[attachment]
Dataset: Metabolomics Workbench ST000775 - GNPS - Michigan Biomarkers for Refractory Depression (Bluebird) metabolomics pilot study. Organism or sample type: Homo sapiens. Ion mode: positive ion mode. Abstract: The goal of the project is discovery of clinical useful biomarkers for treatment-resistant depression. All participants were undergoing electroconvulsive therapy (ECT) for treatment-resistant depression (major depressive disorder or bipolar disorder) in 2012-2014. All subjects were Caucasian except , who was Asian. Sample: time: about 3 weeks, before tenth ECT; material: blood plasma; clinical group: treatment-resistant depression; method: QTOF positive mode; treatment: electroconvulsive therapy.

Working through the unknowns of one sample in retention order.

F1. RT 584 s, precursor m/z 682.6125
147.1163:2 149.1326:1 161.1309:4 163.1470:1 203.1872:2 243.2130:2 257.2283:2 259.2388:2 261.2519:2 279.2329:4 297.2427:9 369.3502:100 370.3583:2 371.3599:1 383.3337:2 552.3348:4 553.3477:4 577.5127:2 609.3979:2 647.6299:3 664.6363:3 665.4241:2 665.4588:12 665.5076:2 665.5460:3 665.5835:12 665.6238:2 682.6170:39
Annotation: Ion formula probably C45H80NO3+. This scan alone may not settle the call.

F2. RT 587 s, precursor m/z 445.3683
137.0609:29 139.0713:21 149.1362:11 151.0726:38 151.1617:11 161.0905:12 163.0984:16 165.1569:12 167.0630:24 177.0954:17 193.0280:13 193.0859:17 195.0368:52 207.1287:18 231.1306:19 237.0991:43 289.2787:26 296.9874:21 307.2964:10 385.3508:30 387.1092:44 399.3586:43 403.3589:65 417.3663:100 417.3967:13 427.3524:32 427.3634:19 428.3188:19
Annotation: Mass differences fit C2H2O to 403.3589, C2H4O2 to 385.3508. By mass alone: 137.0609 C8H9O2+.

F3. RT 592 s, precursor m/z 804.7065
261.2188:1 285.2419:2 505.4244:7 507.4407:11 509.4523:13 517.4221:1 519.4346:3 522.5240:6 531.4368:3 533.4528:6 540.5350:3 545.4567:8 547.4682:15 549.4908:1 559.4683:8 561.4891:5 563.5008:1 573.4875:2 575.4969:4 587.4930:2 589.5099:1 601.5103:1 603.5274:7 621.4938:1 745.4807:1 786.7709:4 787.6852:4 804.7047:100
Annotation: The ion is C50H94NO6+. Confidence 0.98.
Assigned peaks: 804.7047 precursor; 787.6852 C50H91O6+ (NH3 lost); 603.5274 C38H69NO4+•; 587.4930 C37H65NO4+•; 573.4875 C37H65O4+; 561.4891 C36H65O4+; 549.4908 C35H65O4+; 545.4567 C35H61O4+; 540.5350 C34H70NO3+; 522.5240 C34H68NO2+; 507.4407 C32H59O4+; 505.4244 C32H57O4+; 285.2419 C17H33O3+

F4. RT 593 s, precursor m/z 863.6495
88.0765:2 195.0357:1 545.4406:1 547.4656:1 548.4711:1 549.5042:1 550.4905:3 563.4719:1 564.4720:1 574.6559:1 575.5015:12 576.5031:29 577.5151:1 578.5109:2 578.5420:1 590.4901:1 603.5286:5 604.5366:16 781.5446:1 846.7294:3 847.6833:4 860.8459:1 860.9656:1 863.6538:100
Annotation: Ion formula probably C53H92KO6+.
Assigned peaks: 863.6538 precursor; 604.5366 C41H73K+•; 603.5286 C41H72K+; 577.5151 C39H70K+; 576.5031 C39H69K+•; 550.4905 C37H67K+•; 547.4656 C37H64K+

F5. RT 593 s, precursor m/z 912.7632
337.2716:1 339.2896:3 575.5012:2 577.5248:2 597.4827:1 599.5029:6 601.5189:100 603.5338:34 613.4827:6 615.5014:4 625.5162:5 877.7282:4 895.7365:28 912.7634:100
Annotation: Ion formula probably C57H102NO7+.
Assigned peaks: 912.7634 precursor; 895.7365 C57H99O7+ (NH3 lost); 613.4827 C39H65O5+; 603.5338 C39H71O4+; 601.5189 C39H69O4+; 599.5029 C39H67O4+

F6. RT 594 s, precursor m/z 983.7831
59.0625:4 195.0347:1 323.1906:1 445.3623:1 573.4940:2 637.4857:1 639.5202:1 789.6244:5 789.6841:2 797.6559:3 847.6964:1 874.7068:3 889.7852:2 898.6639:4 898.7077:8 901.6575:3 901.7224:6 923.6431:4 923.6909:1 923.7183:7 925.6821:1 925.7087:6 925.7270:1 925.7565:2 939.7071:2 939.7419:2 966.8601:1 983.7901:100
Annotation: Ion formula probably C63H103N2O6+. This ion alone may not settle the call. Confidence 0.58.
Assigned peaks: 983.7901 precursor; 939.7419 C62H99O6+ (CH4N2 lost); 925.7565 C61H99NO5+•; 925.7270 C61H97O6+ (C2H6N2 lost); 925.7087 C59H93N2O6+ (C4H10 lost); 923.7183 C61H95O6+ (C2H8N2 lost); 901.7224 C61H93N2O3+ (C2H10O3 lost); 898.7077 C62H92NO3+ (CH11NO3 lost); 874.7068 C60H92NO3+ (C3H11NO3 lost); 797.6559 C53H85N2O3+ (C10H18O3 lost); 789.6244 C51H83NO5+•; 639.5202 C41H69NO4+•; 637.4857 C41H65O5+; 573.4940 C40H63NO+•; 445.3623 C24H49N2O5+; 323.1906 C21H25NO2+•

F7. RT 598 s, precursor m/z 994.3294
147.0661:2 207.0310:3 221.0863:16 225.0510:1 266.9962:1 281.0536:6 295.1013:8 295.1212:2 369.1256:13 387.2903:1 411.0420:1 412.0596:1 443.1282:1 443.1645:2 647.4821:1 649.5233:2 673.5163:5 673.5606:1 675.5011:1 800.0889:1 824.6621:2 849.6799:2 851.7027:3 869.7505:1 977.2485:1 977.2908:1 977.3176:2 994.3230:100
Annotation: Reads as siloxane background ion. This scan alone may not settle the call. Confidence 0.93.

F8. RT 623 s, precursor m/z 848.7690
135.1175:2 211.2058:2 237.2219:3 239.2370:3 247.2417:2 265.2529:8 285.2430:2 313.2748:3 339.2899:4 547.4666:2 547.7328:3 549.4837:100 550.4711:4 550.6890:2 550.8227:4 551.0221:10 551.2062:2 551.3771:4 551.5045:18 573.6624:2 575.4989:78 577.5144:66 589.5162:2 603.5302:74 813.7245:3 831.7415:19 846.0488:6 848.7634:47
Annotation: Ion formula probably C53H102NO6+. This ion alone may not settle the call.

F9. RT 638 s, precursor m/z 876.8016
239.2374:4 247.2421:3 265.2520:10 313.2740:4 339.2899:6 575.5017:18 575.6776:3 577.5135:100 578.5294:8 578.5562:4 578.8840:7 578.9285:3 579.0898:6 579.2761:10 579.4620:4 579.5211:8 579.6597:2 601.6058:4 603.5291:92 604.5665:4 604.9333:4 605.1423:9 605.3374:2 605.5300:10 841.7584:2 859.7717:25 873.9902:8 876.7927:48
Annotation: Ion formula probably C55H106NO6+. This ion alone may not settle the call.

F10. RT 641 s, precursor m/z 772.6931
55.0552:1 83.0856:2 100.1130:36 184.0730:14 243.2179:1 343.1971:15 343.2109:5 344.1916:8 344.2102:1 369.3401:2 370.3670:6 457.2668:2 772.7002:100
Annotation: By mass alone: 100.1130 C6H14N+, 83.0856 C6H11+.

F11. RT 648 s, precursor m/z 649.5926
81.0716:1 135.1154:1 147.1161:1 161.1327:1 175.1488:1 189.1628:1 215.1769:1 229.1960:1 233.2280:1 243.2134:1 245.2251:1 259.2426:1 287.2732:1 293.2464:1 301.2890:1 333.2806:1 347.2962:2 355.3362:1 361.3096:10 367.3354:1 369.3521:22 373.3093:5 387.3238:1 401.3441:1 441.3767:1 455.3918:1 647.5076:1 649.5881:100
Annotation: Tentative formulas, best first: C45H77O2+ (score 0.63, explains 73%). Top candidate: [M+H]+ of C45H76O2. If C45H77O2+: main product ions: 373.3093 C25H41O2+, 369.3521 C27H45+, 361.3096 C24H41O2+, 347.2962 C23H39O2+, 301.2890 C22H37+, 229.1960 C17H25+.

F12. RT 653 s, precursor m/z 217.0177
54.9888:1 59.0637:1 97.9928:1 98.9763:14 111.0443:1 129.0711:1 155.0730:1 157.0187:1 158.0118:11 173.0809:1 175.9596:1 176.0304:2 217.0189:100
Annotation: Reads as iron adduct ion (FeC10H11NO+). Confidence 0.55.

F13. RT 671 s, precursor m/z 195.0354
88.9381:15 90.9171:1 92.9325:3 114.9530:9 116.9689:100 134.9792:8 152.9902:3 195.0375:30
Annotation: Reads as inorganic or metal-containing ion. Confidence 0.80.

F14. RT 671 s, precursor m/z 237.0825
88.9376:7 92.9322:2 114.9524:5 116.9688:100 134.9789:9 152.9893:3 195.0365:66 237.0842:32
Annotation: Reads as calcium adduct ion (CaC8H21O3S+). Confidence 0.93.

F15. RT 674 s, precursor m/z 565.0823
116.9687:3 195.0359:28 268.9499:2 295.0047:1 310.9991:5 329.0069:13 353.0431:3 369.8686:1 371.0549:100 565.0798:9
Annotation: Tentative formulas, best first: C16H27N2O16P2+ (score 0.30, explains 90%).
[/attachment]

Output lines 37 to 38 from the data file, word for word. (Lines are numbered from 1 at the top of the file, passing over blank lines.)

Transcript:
F11. RT 648 s, precursor m/z 649.5926
81.0716:1 135.1154:1 147.1161:1 161.1327:1 175.1488:1 189.1628:1 215.1769:1 229.1960:1 233.2280:1 243.2134:1 245.2251:1 259.2426:1 287.2732:1 293.2464:1 301.2890:1 333.2806:1 347.2962:2 355.3362:1 361.3096:10 367.3354:1 369.3521:22 373.3093:5 387.3238:1 401.3441:1 441.3767:1 455.3918:1 647.5076:1 649.5881:100